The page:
It’s the beginning of the end for parking on the Overton Park Greensward.
Construction is slated to begin Monday on a project that will reconfigure the Memphis Zoo parking lot, adding an additional 415 parking spaces. Those spaces are expected to end the decades-long practice of parking cars on the Greensward, the grassy field adjacent to the zoo’s parking lot.
The first phase of the project will focus on the Prentiss Place parking lot, on the northwest side of the zoo. Work there will take about three months, and during that time, the lot will be completely closed. Once complete, the new Prentiss Place lot will have gained 108 parking spaces.
Prentiss Place is expected to stay open as a two-way street for most of those three months, though some closures are expected to complete pedestrian crossings and on-street parking.
Construction crews will then begin work on the main zoo lot, just south of the zoo entrance. That work is slated to start this fall and winter, an optimum time to transplant many trees, which officials have said is necessary to the project.
During it all, the zoo’s North Parkway entrance will be staffed and open on busy days when overflow parking is expected. This will give access to the zoo from the nearly 200 on-street parking spots on North Parkway.
“By executing on this project, we’ll fulfill [Memphis Mayor Jim Strickland’s] promise to put 30-plus years of controversy behind us by permanently ending parking on the Greensward, as well as accommodating the growth of one of the nation’s top zoos,” Doug McGowen, the city’s chief operating officer, said in a statement. “We will surely have some growing pains as we work through the construction, but we’re committed to strong communication to make sure park visitors, zoo patrons, and neighborhood residents know what to expect.”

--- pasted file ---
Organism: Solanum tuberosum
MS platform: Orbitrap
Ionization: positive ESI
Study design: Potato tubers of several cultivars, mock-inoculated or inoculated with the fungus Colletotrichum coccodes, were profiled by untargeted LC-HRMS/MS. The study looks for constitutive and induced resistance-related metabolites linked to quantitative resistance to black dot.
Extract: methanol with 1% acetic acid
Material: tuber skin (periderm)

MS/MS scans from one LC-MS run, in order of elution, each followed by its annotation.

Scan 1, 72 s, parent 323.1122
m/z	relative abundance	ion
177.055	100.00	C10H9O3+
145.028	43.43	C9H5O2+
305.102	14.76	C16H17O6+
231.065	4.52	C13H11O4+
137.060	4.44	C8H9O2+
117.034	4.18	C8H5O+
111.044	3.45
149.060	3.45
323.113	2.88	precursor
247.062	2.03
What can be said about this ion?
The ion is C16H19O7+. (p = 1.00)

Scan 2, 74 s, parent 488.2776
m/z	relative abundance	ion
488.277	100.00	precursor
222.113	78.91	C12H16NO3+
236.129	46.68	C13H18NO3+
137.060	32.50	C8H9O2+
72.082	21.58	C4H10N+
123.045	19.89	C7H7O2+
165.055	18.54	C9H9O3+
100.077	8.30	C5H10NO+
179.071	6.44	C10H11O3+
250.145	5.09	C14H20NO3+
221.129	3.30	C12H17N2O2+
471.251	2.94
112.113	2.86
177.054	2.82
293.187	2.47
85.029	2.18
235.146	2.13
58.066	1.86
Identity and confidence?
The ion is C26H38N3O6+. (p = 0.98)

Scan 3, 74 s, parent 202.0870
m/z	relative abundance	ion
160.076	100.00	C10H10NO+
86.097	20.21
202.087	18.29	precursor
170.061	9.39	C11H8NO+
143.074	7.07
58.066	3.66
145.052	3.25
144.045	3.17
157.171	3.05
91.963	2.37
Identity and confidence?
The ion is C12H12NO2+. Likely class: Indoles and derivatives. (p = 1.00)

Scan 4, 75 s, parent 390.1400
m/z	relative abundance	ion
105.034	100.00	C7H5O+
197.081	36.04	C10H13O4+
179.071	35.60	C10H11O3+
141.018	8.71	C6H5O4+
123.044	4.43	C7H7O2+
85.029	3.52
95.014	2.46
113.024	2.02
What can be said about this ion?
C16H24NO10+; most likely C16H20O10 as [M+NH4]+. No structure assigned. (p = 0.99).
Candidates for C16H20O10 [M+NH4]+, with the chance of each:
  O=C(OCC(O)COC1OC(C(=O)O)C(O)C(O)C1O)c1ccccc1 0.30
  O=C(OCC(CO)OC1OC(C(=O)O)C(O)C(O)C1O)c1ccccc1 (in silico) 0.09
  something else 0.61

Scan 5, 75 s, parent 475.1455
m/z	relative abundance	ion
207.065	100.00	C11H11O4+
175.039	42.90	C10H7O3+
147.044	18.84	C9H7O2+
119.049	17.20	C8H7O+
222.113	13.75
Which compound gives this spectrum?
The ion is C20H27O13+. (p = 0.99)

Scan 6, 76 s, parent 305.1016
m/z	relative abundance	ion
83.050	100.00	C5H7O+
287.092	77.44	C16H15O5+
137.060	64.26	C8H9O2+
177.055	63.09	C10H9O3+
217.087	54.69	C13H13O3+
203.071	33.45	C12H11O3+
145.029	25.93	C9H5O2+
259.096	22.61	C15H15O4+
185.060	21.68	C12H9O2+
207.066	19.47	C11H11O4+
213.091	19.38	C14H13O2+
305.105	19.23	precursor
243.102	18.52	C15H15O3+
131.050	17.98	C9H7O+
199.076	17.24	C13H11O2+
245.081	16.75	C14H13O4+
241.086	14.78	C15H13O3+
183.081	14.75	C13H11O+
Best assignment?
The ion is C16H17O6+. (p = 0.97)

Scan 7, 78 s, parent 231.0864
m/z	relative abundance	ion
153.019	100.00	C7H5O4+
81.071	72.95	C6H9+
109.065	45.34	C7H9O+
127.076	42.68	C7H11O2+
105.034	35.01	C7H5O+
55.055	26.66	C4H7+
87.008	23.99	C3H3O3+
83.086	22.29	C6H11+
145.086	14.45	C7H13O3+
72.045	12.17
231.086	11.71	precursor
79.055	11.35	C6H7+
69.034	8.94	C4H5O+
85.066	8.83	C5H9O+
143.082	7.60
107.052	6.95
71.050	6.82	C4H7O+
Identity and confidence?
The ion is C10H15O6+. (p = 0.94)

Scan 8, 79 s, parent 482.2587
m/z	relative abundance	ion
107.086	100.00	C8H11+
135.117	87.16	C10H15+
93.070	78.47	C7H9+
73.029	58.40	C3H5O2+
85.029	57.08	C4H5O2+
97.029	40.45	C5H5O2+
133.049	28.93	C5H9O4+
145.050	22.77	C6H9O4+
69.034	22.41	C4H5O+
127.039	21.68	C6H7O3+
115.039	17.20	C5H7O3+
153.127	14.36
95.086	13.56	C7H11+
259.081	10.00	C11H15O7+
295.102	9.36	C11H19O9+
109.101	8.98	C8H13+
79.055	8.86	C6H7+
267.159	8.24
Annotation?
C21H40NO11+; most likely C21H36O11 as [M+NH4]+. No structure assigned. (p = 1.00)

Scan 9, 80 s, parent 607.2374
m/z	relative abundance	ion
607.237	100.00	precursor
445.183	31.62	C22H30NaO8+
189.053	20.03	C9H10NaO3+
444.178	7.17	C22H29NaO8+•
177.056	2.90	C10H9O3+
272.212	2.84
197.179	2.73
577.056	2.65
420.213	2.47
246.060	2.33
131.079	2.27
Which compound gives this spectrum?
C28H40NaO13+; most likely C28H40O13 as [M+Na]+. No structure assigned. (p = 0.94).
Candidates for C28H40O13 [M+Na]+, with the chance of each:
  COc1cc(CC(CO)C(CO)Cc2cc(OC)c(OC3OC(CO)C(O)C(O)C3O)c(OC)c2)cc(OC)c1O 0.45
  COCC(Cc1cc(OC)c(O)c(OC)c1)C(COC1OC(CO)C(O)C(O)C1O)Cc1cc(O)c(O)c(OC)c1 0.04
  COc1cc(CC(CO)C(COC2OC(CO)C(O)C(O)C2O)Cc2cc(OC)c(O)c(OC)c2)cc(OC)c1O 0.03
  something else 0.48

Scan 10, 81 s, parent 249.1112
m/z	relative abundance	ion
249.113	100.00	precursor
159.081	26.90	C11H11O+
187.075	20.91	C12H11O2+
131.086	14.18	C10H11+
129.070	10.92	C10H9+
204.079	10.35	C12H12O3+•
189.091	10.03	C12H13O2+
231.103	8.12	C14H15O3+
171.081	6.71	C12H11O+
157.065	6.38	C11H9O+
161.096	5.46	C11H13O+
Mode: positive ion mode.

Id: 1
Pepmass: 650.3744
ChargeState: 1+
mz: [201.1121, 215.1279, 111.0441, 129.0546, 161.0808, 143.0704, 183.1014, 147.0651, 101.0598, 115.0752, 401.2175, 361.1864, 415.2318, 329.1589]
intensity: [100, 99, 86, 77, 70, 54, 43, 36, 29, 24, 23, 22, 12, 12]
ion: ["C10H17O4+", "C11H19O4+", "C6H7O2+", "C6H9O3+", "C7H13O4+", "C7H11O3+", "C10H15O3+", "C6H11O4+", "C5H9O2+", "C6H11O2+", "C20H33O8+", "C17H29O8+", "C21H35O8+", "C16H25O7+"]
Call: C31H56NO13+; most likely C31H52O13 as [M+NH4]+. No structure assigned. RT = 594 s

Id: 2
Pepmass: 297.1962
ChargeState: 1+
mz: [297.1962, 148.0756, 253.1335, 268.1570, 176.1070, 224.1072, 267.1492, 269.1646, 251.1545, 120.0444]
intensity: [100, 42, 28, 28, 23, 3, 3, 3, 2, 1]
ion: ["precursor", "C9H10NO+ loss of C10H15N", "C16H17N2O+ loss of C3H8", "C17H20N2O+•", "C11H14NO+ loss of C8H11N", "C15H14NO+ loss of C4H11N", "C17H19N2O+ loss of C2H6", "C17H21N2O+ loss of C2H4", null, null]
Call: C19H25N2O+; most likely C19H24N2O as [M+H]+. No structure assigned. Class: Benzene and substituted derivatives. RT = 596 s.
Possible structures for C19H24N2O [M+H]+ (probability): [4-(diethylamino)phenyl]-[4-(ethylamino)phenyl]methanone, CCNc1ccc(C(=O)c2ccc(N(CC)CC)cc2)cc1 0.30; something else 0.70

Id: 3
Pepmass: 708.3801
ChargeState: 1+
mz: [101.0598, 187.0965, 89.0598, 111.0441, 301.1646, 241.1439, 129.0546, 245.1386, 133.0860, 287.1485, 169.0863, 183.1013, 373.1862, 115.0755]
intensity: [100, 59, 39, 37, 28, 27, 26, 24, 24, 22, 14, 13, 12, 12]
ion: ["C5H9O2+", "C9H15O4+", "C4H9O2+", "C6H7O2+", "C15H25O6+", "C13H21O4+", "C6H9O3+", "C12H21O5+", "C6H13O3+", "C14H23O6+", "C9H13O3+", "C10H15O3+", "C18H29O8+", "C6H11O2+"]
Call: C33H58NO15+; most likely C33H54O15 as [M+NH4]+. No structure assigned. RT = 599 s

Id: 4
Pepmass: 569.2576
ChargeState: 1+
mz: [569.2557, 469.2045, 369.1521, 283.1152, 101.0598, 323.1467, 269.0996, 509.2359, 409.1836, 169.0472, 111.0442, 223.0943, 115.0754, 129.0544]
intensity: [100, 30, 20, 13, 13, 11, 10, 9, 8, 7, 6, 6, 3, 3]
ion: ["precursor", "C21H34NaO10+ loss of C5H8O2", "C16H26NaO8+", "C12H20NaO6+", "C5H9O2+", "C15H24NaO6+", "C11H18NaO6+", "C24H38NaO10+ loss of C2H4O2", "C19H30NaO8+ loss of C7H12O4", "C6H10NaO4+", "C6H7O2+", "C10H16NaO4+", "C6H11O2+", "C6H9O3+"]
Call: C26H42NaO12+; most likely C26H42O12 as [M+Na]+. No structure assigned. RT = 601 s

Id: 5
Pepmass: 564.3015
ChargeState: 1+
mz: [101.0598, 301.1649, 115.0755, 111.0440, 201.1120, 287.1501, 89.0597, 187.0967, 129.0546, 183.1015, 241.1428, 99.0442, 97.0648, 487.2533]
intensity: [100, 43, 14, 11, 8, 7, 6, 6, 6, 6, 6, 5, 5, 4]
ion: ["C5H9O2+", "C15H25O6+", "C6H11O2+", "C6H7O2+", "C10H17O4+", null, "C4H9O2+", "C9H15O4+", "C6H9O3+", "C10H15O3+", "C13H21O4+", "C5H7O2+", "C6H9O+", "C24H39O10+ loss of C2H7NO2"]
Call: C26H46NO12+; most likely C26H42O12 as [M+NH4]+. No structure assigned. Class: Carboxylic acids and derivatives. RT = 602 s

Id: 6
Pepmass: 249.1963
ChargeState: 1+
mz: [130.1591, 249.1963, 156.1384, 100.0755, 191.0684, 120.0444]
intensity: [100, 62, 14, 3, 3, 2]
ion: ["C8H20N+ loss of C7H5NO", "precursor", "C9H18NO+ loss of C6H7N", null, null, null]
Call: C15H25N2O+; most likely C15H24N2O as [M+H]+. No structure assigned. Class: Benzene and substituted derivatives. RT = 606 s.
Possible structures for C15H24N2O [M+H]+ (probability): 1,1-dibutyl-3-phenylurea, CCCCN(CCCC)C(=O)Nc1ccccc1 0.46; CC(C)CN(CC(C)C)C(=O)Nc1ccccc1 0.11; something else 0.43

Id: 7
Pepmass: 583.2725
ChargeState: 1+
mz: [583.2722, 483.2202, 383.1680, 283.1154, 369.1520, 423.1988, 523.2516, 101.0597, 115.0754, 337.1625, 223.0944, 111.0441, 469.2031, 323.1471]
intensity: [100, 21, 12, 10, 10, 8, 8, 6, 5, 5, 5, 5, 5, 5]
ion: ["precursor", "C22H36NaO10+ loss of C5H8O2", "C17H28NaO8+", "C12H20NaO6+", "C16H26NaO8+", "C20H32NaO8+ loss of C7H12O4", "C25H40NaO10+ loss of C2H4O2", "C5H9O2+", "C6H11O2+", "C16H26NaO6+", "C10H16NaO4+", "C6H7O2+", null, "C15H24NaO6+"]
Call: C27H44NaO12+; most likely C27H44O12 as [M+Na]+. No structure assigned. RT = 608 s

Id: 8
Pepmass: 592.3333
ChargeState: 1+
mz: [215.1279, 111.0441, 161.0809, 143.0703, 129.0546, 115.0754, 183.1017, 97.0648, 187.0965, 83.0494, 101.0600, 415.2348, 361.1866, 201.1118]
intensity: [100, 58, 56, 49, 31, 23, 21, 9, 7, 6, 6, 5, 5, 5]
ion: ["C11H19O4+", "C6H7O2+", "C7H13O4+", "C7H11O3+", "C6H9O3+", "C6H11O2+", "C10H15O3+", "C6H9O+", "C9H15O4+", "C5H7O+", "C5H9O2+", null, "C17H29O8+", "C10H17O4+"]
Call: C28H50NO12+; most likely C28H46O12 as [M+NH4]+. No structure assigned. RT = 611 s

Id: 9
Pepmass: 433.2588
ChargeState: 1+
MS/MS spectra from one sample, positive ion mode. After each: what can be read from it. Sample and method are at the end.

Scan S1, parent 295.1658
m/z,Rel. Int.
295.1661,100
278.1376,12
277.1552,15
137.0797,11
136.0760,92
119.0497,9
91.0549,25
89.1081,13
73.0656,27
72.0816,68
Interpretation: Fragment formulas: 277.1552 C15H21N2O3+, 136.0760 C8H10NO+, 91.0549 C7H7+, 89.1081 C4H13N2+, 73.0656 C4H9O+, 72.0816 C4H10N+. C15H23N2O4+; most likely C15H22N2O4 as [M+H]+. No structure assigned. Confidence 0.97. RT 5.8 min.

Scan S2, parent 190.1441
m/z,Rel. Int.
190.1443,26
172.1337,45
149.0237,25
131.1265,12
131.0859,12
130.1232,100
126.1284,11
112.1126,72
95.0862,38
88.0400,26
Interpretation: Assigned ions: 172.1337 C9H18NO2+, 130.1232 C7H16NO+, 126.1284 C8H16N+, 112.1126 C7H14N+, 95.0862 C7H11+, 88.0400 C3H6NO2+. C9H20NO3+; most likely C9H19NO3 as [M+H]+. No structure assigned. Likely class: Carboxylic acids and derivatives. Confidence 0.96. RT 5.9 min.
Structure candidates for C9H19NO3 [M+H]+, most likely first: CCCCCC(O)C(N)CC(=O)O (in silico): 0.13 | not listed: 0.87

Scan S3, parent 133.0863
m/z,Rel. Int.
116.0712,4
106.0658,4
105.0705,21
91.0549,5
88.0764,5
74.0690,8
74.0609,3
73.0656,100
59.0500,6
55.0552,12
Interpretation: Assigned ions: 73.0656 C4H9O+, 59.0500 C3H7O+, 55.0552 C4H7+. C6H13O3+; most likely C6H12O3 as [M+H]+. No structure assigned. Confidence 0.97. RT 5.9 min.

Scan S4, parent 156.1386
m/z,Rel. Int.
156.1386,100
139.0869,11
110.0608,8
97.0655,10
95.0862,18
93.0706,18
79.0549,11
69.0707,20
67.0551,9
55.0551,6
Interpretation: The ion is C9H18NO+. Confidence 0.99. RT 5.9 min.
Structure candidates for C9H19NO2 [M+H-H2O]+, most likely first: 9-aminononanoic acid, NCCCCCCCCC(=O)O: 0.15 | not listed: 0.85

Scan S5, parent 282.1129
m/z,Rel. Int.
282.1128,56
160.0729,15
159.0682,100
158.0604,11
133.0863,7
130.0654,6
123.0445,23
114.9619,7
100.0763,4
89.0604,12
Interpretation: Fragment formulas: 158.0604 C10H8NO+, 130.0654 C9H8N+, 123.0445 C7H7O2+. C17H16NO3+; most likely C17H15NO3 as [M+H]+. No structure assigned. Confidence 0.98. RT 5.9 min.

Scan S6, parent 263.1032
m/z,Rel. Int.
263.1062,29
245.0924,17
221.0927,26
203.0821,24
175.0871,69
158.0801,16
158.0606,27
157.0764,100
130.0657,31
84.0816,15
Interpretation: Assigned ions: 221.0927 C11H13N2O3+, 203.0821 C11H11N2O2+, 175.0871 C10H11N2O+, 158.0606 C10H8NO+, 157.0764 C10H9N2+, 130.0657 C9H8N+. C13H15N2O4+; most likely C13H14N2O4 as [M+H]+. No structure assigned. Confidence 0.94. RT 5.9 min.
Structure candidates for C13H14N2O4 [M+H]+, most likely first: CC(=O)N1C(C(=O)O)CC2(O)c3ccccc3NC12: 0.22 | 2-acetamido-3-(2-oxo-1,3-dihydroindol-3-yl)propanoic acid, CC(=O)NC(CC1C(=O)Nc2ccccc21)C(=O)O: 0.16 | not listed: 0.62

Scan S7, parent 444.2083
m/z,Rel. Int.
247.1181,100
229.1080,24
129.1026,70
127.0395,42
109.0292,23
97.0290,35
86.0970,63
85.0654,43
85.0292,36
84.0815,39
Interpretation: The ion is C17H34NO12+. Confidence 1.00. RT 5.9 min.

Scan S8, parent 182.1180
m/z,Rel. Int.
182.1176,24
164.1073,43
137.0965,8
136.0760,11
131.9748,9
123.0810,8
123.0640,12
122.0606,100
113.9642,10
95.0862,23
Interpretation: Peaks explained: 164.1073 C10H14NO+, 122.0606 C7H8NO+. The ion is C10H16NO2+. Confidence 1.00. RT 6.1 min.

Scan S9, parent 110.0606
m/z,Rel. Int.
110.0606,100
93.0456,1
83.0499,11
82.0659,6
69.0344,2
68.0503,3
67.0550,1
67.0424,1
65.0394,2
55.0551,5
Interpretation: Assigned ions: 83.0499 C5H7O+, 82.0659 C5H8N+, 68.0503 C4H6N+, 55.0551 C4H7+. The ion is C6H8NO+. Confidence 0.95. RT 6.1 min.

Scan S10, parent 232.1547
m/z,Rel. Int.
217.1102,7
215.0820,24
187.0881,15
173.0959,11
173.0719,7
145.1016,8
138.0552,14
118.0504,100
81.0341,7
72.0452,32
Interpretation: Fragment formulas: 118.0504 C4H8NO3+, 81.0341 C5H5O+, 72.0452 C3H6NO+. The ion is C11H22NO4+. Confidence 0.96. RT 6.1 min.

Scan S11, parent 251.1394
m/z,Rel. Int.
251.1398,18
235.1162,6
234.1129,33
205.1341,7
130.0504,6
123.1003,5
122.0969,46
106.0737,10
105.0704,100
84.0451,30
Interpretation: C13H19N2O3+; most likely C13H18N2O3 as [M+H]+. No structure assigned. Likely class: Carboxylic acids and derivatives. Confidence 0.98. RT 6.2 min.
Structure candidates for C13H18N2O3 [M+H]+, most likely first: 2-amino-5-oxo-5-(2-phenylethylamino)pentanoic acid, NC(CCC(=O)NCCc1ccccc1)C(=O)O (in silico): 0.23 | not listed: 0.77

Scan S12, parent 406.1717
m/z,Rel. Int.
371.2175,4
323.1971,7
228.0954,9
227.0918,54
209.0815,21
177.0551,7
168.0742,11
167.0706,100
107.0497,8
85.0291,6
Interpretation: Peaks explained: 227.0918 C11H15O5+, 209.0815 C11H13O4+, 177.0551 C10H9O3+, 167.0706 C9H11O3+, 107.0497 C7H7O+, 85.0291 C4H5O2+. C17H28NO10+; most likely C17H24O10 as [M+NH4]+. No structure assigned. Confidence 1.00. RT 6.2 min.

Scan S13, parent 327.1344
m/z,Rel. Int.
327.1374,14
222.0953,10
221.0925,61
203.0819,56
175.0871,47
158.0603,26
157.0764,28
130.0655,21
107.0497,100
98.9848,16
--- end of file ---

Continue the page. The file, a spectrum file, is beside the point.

New zoo president and CEO Jim Dean said he was “very happy” to have the “strong” support of the Overton Park Conservancy, Overton Park Alliance, and the city of Memphis.
“The Memphis Zoo has been a part of Overton Park since 1906,” Dean said. “We have grown quite a bit since then and have faced some challenges.
The hotly contested battle for the Greensward
“We’re happy this resolution will, once complete, end parking on the Greensward. We are also excited about strengthening and growing our partnership with the Overton Park Conservancy and the Overton Park Alliance to continue to make Overton Park one of the best parks in the country.”
Tina Sullivan, executive director of the Overton Park Conservancy, said community support made the project possible and “is a testament to Memphis’ love for Overton Park.”
“We look forward to the day very soon when park visitors can look from the Doughboy statue to Rainbow Lake across a beautiful Greensward that is free of cars,” Sullivan said.